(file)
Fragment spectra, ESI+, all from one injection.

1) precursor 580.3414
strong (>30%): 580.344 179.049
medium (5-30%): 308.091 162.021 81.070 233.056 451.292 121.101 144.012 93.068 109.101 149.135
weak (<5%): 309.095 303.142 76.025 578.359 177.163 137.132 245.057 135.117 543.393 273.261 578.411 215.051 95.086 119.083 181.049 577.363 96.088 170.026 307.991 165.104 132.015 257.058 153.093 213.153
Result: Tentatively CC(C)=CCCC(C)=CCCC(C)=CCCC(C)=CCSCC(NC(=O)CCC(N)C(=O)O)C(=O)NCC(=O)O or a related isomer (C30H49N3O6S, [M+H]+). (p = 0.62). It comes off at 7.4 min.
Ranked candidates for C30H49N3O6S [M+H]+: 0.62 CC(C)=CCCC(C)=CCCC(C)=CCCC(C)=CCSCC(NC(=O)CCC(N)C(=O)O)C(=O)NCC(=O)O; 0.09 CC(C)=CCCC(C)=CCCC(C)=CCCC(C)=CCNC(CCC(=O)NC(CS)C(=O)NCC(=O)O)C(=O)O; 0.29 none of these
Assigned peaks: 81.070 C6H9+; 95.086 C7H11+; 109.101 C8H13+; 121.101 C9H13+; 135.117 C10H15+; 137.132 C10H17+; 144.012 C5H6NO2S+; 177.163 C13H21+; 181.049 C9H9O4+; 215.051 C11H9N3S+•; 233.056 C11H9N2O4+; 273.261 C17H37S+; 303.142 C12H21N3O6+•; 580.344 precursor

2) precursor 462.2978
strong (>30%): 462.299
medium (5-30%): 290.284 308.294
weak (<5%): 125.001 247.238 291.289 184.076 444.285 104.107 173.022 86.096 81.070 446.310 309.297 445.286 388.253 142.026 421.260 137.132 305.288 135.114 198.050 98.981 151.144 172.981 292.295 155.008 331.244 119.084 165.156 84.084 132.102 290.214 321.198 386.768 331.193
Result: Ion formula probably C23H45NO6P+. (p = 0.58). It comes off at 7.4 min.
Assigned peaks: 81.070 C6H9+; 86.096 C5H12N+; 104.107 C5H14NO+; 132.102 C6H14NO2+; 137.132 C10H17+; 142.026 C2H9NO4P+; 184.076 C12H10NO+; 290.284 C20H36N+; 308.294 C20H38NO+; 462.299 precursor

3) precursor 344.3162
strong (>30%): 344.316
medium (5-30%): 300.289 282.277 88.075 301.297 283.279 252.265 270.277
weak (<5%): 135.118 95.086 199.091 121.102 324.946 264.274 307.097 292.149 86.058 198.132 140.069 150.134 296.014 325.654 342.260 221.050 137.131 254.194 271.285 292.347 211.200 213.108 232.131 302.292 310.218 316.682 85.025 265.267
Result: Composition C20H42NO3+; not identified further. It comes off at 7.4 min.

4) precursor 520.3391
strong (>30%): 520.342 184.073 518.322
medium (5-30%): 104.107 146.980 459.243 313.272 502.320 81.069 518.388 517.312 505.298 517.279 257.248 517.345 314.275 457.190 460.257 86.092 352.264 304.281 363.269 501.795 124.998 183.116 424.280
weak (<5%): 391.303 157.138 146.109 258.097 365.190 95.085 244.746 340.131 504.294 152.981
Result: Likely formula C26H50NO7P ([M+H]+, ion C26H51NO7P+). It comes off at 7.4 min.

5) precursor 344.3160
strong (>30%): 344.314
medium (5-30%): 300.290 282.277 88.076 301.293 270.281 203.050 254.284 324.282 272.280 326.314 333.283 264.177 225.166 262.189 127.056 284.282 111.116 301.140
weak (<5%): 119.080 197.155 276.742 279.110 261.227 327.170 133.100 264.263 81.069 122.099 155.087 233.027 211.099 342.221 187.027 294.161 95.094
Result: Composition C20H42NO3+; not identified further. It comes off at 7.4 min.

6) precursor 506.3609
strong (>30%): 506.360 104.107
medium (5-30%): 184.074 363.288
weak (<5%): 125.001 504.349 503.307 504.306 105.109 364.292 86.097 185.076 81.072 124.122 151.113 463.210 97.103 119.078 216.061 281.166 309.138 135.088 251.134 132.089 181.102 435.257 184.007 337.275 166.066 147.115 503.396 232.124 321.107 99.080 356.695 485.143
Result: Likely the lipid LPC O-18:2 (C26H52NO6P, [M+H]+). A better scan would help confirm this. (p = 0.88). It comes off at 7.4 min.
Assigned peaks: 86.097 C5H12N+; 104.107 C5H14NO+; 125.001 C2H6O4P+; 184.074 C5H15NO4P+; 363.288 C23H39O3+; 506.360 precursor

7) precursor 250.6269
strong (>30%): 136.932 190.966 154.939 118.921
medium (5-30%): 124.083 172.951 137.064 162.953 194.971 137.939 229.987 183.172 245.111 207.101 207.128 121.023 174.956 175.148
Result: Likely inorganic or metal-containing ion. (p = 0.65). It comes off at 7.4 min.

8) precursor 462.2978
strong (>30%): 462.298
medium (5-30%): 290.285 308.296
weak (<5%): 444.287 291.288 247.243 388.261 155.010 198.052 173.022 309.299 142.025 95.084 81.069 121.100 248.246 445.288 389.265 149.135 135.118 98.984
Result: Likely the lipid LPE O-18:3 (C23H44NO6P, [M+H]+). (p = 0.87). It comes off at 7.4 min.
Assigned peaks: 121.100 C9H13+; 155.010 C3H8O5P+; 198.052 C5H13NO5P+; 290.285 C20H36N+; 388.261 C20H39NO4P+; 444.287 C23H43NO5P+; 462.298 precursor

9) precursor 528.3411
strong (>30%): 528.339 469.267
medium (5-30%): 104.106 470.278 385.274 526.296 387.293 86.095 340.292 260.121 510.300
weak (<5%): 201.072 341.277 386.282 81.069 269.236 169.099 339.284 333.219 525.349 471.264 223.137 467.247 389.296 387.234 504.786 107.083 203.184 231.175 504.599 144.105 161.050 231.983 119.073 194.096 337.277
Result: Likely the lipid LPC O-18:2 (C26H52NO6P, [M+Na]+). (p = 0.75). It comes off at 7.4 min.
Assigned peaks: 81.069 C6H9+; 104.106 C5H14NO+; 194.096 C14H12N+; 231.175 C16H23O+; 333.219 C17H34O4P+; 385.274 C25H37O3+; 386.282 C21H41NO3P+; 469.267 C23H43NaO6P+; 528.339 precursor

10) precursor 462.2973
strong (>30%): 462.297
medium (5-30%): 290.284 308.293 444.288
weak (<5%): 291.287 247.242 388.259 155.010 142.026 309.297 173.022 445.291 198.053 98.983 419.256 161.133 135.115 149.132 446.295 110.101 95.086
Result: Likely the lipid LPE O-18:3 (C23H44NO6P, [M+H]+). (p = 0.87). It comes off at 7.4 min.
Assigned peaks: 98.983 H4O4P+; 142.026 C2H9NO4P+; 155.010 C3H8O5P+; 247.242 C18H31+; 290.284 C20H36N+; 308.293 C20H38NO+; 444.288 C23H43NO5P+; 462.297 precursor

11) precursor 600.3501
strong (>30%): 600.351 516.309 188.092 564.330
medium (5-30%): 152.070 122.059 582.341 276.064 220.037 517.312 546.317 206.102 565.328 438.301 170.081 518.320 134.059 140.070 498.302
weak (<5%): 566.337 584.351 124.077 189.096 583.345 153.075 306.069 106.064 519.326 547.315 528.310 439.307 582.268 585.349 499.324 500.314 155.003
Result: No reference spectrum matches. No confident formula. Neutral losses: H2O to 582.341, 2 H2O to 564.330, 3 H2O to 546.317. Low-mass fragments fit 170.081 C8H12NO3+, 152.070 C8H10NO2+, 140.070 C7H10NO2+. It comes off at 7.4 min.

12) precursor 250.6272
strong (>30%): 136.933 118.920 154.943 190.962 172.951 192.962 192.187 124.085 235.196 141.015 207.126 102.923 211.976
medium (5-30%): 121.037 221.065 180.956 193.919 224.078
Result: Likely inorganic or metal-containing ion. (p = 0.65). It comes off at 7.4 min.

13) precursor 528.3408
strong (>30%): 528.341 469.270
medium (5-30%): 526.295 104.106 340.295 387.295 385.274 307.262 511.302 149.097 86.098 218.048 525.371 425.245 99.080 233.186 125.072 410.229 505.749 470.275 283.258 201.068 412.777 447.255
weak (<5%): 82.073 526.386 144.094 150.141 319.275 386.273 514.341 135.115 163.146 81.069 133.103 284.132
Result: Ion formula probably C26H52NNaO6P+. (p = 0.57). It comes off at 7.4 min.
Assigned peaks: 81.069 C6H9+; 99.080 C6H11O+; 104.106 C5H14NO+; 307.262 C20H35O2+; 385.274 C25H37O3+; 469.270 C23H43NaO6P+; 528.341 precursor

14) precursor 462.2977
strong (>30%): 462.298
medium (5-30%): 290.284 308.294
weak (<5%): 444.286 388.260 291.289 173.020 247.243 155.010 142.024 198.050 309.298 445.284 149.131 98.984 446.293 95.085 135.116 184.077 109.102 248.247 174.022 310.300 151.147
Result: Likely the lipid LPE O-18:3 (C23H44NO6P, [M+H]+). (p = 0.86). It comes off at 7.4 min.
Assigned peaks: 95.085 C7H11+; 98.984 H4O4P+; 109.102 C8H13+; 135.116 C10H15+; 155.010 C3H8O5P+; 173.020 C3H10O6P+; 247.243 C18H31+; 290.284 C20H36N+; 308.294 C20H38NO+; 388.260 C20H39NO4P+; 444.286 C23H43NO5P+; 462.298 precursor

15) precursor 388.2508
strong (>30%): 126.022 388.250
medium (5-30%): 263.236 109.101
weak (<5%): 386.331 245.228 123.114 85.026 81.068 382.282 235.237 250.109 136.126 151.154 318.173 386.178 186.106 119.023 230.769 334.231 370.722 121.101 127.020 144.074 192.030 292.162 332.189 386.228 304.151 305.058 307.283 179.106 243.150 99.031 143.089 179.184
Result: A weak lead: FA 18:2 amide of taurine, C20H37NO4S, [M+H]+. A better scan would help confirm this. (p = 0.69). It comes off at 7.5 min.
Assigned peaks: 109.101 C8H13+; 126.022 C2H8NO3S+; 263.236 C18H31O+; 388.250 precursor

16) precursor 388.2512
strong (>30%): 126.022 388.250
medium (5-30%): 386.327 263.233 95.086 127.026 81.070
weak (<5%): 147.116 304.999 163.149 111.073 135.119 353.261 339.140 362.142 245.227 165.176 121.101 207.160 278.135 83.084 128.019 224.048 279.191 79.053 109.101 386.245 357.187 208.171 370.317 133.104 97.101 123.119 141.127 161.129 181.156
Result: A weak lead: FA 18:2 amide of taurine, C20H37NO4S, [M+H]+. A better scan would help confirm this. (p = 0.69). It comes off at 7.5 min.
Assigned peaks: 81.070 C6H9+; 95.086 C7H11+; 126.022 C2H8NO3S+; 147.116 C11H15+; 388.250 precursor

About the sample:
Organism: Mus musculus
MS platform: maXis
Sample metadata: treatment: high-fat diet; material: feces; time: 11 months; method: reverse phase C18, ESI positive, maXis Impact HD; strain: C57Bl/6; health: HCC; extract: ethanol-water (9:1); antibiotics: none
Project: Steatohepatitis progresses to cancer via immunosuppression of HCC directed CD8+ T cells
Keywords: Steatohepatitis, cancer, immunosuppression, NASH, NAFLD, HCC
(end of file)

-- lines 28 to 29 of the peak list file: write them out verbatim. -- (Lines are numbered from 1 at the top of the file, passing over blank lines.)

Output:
weak (<5%): 119.080 197.155 276.742 279.110 261.227 327.170 133.100 264.263 81.069 122.099 155.087 233.027 211.099 342.221 187.027 294.161 95.094
Result: Composition C20H42NO3+; not identified further. It comes off at 7.4 min.